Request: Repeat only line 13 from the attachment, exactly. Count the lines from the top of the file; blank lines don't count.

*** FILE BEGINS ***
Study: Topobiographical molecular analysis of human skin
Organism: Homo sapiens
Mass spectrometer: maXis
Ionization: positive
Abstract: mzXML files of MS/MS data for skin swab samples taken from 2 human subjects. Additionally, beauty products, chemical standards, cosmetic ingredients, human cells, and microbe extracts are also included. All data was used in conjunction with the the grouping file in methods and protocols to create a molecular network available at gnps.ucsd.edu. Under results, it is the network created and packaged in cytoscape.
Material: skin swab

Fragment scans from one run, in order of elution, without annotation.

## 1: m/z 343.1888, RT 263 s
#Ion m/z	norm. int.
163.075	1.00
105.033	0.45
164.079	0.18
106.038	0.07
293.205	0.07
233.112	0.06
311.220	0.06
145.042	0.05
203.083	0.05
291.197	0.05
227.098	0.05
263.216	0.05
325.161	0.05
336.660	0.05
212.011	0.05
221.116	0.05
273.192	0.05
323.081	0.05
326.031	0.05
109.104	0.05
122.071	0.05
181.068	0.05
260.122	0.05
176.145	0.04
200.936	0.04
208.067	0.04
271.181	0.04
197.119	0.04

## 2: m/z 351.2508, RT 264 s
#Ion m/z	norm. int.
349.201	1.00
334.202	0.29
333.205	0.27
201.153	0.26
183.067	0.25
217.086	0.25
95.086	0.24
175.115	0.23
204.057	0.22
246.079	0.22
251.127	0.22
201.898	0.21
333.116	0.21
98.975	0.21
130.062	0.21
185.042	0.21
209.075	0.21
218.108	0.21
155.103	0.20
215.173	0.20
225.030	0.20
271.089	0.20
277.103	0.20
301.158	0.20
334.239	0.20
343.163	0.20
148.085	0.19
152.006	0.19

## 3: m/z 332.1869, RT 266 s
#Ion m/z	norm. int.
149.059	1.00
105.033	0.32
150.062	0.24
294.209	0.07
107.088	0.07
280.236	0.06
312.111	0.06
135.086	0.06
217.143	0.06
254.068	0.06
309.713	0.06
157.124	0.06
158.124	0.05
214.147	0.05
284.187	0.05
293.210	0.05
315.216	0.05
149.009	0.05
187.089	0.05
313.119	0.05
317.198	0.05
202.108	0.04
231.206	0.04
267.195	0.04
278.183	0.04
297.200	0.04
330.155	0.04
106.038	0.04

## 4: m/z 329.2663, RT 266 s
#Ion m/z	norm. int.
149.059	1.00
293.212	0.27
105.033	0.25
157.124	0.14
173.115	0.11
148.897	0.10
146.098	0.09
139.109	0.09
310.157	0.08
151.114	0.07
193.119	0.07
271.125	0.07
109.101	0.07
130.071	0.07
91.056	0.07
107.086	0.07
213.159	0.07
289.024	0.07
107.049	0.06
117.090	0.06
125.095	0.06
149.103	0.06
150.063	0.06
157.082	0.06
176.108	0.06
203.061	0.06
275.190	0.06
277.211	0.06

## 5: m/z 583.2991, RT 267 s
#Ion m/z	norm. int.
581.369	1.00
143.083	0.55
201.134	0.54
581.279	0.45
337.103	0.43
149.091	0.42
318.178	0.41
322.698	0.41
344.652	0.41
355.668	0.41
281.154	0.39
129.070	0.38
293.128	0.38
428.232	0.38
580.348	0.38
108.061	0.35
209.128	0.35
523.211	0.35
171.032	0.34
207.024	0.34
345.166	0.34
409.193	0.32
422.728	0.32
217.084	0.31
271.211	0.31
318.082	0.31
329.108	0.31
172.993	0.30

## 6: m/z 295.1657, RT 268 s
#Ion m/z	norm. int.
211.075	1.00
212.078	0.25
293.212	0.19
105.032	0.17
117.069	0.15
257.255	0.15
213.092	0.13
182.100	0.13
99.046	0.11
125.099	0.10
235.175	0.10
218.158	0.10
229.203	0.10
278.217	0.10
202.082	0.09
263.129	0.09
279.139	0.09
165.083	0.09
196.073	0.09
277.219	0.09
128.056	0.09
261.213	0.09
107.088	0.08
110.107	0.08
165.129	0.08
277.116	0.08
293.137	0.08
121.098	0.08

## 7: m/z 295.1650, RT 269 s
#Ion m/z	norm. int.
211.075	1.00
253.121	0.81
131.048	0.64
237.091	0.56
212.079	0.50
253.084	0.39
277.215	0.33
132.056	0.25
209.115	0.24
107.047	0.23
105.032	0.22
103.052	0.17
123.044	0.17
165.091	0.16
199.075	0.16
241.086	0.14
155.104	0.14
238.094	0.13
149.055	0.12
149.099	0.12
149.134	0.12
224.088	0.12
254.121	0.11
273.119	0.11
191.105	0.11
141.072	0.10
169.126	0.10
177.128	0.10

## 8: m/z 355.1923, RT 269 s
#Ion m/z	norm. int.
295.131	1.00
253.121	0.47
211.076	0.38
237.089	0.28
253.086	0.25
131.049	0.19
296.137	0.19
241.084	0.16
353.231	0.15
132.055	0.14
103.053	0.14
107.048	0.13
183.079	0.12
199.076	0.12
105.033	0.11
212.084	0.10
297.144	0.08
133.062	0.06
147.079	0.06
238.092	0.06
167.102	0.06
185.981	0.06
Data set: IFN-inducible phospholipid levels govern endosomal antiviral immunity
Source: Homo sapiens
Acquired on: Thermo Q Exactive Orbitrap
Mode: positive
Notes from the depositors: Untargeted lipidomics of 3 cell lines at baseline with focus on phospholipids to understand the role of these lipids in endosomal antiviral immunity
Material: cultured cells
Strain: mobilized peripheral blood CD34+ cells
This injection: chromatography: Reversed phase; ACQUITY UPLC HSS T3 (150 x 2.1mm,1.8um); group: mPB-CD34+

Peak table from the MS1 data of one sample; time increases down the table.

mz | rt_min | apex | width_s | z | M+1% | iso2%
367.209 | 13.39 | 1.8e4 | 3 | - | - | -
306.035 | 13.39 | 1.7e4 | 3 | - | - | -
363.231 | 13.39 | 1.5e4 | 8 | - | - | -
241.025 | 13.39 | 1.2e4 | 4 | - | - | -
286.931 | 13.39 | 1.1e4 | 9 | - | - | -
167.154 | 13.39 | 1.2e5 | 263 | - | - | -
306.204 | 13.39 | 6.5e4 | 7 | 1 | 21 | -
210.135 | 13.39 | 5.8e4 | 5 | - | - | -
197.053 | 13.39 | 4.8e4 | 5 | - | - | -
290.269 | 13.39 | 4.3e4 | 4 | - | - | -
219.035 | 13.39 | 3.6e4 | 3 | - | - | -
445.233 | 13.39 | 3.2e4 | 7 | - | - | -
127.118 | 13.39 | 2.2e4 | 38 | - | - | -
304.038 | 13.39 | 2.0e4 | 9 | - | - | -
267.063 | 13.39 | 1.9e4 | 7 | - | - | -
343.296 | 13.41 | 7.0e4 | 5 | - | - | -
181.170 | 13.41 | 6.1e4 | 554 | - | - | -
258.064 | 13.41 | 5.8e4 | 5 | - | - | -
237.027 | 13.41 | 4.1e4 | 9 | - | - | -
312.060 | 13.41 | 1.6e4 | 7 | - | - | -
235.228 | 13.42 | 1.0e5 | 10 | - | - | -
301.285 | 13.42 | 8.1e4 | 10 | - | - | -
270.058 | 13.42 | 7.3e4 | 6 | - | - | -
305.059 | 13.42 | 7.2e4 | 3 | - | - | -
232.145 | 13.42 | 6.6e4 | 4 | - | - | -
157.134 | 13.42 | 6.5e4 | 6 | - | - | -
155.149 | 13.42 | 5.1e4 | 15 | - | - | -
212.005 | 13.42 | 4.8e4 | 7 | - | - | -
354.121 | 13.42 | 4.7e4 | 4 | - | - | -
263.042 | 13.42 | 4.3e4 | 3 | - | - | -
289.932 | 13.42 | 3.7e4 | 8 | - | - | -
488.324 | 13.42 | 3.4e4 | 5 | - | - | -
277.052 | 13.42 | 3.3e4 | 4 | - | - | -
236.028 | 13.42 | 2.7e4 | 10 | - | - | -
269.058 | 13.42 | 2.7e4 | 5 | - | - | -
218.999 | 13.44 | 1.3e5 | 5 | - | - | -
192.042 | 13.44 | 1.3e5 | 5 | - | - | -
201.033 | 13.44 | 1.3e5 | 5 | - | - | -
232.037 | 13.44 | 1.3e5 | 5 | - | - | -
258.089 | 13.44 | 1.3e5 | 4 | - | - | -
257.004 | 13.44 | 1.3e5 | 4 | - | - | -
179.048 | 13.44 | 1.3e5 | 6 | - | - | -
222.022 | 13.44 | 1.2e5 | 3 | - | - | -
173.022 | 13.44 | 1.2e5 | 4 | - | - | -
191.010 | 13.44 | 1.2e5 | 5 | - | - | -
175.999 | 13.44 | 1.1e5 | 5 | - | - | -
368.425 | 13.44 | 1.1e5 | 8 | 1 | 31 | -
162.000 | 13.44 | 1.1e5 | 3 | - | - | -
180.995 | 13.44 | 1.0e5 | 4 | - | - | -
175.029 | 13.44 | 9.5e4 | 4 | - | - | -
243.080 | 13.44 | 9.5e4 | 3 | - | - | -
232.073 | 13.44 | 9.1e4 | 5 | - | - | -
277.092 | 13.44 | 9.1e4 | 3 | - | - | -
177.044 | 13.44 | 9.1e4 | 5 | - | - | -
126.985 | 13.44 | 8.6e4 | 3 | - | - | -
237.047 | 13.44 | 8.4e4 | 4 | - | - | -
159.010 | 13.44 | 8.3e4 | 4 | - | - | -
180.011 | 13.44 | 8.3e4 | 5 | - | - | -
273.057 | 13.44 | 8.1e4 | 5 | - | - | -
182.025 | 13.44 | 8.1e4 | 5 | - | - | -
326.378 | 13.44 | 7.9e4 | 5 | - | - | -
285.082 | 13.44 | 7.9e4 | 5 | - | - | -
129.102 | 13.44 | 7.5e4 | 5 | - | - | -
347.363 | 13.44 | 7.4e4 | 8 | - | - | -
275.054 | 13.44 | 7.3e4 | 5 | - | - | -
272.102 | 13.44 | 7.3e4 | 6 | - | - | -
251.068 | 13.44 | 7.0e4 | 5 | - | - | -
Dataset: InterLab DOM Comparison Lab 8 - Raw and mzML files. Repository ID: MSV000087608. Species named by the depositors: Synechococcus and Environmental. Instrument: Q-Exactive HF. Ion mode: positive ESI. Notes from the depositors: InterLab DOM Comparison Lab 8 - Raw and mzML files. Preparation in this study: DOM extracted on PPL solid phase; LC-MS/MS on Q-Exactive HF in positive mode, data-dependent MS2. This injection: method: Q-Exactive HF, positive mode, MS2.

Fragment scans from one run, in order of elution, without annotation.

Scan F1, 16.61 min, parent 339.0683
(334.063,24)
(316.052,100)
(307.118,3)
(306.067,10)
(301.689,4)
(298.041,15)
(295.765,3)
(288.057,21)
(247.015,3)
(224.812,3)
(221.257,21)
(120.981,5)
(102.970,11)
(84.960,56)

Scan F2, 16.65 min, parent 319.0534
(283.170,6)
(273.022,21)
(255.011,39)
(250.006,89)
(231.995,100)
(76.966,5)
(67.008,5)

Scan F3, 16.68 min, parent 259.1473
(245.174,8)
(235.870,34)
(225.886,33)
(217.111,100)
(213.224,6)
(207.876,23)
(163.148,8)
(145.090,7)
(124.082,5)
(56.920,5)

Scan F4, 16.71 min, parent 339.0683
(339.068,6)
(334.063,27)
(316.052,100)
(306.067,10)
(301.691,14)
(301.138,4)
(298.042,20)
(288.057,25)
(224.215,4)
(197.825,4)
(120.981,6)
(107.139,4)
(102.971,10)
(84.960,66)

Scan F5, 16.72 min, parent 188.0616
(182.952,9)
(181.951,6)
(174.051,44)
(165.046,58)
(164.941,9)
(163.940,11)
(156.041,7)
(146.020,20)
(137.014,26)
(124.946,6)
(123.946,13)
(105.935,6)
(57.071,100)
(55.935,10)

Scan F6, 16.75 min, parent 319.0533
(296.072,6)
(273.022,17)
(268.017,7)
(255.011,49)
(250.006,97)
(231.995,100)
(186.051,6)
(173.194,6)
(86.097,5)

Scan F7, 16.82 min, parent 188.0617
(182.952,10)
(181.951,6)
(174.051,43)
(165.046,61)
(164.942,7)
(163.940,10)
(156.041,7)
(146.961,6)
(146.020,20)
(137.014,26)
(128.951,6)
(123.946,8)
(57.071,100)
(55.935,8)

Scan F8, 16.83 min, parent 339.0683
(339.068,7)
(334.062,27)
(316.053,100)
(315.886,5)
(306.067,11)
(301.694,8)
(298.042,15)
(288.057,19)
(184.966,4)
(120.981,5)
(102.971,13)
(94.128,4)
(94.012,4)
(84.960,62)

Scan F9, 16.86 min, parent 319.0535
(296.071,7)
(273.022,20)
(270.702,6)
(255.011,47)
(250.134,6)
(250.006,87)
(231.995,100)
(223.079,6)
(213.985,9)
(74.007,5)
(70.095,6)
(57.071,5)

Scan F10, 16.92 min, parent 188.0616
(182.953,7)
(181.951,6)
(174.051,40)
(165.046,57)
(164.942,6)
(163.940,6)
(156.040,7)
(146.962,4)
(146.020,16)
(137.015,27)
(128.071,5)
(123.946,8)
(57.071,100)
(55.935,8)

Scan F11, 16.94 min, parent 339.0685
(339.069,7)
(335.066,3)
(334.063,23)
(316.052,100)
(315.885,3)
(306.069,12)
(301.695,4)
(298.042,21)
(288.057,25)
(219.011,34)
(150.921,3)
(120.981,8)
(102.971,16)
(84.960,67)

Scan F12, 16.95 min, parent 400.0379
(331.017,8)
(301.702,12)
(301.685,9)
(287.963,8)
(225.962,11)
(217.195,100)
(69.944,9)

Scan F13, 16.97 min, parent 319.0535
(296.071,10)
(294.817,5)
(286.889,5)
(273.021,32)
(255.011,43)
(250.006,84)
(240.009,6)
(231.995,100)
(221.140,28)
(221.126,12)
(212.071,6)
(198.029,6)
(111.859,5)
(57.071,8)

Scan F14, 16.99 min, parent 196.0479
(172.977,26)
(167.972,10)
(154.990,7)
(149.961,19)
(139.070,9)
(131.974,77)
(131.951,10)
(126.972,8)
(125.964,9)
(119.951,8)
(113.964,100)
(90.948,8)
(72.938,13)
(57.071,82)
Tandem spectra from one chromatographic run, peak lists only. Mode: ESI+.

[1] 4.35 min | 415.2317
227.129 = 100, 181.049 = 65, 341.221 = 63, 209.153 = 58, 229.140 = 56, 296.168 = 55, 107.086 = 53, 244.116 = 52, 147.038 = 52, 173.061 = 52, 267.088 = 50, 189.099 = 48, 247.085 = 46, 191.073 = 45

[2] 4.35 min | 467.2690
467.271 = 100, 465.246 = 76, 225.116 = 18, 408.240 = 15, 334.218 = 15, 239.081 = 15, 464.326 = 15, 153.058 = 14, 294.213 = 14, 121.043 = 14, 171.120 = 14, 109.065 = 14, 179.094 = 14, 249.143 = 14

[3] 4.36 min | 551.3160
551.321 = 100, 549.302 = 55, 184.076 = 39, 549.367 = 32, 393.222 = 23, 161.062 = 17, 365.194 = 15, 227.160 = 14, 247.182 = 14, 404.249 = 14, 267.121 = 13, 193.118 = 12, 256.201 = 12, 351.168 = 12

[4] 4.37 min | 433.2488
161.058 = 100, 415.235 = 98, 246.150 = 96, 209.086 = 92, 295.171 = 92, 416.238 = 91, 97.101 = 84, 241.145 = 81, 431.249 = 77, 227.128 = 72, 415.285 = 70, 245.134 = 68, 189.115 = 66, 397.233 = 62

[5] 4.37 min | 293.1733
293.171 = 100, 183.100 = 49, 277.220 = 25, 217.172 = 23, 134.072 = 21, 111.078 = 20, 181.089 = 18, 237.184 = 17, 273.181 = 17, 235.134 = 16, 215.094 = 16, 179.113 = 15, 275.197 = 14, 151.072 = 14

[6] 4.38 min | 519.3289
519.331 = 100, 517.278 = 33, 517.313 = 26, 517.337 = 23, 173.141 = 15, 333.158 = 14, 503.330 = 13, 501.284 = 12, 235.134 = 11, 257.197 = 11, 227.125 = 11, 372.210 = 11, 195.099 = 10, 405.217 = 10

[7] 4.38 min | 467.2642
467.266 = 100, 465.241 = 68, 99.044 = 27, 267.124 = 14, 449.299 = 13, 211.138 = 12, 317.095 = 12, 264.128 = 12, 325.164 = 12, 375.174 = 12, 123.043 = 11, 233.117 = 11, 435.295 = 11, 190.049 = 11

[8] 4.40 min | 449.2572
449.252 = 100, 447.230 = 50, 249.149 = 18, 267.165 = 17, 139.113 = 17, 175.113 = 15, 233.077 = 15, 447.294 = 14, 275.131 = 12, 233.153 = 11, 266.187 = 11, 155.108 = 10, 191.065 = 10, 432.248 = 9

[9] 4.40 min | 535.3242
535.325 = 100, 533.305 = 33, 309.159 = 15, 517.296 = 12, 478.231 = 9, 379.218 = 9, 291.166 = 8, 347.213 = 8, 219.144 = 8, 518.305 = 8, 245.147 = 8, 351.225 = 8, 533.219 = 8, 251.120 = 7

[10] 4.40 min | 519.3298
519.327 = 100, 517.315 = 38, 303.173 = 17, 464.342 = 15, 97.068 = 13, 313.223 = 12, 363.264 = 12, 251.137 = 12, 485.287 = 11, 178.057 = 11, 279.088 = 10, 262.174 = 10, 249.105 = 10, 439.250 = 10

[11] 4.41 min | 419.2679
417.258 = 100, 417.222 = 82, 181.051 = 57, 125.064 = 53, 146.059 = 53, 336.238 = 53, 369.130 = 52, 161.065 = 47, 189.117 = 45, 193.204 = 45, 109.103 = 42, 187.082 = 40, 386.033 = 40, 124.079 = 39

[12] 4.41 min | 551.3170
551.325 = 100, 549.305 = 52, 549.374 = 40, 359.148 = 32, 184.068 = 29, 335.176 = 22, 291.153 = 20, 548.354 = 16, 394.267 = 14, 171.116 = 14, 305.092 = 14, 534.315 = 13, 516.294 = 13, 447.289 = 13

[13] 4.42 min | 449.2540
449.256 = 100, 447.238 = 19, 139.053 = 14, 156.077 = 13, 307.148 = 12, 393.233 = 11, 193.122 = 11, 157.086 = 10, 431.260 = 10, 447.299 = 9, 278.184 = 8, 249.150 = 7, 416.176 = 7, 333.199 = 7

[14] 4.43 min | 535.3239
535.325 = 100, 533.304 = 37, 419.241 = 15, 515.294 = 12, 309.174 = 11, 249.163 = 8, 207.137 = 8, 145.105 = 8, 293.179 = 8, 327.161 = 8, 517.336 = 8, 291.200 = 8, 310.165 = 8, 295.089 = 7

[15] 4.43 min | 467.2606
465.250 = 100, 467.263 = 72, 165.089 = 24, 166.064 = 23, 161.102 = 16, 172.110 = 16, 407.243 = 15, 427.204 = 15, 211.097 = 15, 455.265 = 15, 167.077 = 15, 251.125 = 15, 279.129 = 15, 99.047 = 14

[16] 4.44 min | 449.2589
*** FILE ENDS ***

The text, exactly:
106.038	0.07